Perdido 03

Perdido 03

Thursday, June 26, 2014

LIRR Unions Do Not Take Kindly To Newest MTA Offer, Negotiation Strategy

From the Daily News:

The MTA’s decision to publicize its newest contract offer to LIRR workers — who are threatening a strike next month — has union leaders considering whether to ditch a new round of negotiations set for Friday.

Anthony Simon, a spokesman for a coalition of Long Island Rail Road unions, which can legally strike as early as July 20, faulted the Metropolitan Transportation Authority for releasing to the media details of its proposal before the planned talks.

“Instead of sitting down with the only people who can make a deal, the MTA chose the route of cheap political grandstanding,” Simon said. “It’s painfully clear the MTA is not serious about negotiating a settlement.”

The MTA’s offer — 17% in raises over seven years — was publicized Tuesday, and represented an improvement over the previous proposal of 11% in pay increases over six years plus work-rule changes.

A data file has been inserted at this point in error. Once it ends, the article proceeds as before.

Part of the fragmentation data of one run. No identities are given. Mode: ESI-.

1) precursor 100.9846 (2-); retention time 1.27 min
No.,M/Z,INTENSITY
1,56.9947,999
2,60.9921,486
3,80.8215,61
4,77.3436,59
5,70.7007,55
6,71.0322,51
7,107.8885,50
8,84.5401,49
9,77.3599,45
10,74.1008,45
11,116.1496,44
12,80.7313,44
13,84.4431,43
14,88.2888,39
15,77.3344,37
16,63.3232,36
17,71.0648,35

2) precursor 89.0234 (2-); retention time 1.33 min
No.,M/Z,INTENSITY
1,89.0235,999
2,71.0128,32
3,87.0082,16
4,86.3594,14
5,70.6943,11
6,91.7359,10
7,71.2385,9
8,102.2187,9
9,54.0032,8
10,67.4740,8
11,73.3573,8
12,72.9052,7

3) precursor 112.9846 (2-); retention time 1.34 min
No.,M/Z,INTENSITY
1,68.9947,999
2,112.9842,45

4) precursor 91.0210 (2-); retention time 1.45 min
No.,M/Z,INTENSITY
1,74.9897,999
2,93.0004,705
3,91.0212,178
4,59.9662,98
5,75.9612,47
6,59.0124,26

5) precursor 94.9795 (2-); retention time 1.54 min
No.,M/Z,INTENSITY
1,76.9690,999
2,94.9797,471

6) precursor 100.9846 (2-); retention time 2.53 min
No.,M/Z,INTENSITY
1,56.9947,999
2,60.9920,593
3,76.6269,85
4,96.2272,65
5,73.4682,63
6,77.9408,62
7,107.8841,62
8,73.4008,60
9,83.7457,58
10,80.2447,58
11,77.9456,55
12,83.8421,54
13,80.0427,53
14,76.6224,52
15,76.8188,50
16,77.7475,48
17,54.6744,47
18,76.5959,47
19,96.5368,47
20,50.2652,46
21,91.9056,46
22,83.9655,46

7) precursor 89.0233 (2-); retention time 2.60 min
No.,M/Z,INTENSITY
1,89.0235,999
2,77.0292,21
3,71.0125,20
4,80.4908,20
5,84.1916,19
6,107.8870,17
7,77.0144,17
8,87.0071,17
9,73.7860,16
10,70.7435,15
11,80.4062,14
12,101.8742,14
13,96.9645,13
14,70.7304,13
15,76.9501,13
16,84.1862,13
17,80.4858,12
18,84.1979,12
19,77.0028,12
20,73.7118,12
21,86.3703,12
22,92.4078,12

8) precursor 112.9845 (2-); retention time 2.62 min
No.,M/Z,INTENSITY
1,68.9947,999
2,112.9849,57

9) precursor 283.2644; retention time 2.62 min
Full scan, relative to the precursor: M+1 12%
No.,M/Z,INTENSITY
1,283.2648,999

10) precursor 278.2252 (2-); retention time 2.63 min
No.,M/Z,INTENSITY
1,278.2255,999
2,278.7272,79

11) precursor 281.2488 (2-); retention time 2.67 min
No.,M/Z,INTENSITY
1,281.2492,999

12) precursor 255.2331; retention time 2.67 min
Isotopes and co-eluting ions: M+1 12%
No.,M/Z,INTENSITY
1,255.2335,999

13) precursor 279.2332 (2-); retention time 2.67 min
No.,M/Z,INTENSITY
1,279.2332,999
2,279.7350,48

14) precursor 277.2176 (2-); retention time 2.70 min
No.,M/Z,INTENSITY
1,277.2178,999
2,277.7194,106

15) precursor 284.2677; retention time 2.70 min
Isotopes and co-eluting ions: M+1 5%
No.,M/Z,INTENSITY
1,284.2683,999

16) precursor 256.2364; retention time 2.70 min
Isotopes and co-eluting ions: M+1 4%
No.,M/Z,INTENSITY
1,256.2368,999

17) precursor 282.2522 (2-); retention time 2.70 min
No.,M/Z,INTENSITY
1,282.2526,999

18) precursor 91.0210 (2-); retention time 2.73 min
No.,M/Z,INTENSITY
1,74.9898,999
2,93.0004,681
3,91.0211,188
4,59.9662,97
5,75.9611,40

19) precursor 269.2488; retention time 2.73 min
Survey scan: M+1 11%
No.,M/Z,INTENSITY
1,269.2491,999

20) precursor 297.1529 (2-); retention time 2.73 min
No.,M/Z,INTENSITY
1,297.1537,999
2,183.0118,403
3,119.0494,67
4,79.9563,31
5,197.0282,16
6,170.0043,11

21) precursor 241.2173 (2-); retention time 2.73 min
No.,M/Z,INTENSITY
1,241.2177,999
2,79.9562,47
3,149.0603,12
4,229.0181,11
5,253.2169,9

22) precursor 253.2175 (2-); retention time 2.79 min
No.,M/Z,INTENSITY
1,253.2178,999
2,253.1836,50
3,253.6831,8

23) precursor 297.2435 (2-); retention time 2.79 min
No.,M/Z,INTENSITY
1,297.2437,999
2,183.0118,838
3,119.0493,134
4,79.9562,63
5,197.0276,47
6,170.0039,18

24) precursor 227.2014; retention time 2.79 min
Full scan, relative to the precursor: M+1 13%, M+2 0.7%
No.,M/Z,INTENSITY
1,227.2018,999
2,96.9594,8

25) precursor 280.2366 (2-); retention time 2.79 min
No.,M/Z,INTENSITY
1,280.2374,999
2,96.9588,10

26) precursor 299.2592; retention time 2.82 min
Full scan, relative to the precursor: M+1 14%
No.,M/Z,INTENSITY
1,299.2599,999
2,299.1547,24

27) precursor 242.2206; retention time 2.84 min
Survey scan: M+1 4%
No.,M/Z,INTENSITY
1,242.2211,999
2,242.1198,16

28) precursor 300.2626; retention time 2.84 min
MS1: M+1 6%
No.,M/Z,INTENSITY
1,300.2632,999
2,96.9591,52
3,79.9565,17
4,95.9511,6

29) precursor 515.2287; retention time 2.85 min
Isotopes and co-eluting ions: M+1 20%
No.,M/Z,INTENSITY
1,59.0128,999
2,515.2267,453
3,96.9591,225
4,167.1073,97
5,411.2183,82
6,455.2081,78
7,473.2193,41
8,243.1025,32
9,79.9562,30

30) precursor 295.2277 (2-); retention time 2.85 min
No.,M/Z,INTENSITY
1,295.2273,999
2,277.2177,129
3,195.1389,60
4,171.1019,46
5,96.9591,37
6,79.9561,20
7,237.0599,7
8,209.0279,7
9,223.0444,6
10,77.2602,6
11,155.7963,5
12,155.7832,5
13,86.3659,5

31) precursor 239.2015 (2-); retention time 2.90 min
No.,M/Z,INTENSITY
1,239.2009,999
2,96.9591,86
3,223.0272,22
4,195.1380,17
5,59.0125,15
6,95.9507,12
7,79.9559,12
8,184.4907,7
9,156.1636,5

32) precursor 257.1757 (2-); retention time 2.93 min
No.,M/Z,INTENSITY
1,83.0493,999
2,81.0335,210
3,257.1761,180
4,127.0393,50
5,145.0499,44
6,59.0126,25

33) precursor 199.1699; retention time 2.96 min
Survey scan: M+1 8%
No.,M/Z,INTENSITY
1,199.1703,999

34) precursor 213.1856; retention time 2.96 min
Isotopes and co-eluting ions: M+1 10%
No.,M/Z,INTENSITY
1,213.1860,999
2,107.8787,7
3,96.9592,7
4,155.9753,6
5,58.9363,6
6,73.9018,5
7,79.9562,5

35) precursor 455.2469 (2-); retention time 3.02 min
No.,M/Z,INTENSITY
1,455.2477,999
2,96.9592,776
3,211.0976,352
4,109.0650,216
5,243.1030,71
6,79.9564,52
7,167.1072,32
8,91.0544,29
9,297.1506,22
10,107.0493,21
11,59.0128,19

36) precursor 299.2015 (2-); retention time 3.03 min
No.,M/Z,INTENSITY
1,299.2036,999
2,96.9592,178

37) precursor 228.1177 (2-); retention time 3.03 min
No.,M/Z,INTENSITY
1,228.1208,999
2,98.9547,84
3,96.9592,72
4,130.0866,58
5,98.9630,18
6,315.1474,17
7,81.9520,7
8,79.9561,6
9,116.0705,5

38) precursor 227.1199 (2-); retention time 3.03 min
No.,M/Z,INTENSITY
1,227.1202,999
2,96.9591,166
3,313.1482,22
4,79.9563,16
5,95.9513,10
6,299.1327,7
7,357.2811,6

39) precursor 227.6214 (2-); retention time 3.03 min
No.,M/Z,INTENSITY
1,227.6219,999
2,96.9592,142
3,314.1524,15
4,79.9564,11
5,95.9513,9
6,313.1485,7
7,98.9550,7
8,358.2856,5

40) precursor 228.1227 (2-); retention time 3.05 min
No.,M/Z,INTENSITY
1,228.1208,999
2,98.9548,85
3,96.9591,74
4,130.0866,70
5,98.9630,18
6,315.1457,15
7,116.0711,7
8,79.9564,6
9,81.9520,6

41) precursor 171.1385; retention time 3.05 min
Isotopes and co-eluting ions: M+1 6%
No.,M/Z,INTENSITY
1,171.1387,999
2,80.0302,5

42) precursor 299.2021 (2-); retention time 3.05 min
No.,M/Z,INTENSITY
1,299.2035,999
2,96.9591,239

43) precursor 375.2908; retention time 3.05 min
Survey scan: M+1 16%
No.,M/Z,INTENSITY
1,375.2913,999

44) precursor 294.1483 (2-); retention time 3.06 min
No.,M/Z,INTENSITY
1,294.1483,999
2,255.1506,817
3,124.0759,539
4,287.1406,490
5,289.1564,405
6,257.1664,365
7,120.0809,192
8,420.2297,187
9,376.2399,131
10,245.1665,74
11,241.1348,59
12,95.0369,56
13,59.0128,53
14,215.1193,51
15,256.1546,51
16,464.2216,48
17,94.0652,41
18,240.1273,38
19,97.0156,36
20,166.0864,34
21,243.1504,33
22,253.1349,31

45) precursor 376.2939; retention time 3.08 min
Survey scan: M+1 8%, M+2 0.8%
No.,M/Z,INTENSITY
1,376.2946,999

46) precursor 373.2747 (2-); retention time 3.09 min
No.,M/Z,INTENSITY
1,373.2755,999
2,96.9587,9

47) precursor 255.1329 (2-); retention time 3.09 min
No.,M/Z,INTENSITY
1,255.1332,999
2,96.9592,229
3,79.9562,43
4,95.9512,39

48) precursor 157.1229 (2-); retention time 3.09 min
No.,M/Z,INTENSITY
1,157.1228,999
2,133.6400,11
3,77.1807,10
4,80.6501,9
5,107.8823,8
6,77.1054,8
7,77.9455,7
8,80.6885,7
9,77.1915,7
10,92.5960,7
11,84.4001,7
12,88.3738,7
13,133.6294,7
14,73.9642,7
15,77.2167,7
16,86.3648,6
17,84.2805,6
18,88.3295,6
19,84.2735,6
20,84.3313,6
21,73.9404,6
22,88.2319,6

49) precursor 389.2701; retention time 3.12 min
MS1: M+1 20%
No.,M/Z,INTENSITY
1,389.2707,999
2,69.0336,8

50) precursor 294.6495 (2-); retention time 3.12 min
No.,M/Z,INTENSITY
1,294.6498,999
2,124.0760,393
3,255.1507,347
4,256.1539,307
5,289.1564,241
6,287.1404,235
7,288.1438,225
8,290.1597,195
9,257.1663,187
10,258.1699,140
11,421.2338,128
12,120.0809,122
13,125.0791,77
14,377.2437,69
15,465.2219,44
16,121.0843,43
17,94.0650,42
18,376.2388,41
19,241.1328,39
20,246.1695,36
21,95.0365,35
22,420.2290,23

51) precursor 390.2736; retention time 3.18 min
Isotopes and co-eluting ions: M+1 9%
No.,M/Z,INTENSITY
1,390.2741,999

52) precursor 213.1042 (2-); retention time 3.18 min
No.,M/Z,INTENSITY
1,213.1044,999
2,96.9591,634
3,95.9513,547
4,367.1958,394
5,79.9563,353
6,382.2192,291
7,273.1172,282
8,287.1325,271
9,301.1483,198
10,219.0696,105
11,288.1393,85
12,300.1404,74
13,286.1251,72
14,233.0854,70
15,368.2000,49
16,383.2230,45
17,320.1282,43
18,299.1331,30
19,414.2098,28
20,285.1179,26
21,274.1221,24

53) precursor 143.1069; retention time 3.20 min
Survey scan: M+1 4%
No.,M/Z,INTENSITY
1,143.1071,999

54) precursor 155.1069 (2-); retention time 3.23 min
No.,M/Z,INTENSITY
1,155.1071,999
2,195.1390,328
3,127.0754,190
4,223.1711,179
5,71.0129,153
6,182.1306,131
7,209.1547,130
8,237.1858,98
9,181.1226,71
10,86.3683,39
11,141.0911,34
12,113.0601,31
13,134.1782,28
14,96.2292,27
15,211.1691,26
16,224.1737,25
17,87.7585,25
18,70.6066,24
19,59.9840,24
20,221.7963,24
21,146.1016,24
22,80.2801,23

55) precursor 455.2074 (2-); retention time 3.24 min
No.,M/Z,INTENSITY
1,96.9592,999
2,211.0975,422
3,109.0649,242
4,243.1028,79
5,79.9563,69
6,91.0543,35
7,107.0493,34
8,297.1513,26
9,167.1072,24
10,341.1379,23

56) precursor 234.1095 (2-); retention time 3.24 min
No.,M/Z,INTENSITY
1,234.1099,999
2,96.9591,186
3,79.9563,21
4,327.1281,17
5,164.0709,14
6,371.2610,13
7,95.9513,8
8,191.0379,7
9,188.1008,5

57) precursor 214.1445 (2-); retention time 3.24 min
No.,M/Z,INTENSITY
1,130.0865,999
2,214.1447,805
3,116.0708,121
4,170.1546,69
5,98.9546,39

In earlier negotiations, the MTA had asked the unions, which have been without a contract since 2010, to accept a pay freeze unless the cost of raises was covered completely by work-rule changes. “We’ve moved considerably,” MTA Chairman Tom Prendergast said after the authority’s board held its monthly meeting Wednesday.

The labor impasse persists despite two separate rounds of independent mediation from panels selected by the White House. Both panels recommended 17% in raises over six years.


The MTA’s proposal would eventually lead to savings, because it would require new hires to contribute more of their earnings for health care and pensions than current employees do.

Something to keep an eye on for three reasons:
1. The LIRR unions can legally strike
2. Governor Cuomo is not going to want a strike in July, a little over three and a half months before his re-election bid
3. Therefore the LIRR unions have considerable leverage in this fight, especially since both independent mediation panels that weighed in on the impasse recommended substantially higher raises than the MTA is offering


  1. Why aren't LIRR workers subject to the Taylor Law like other public sector employees in New York State?

  2. Strikes are like divorce, The reason they are so expensive is because they are worth it. Solidarity with LIRR people.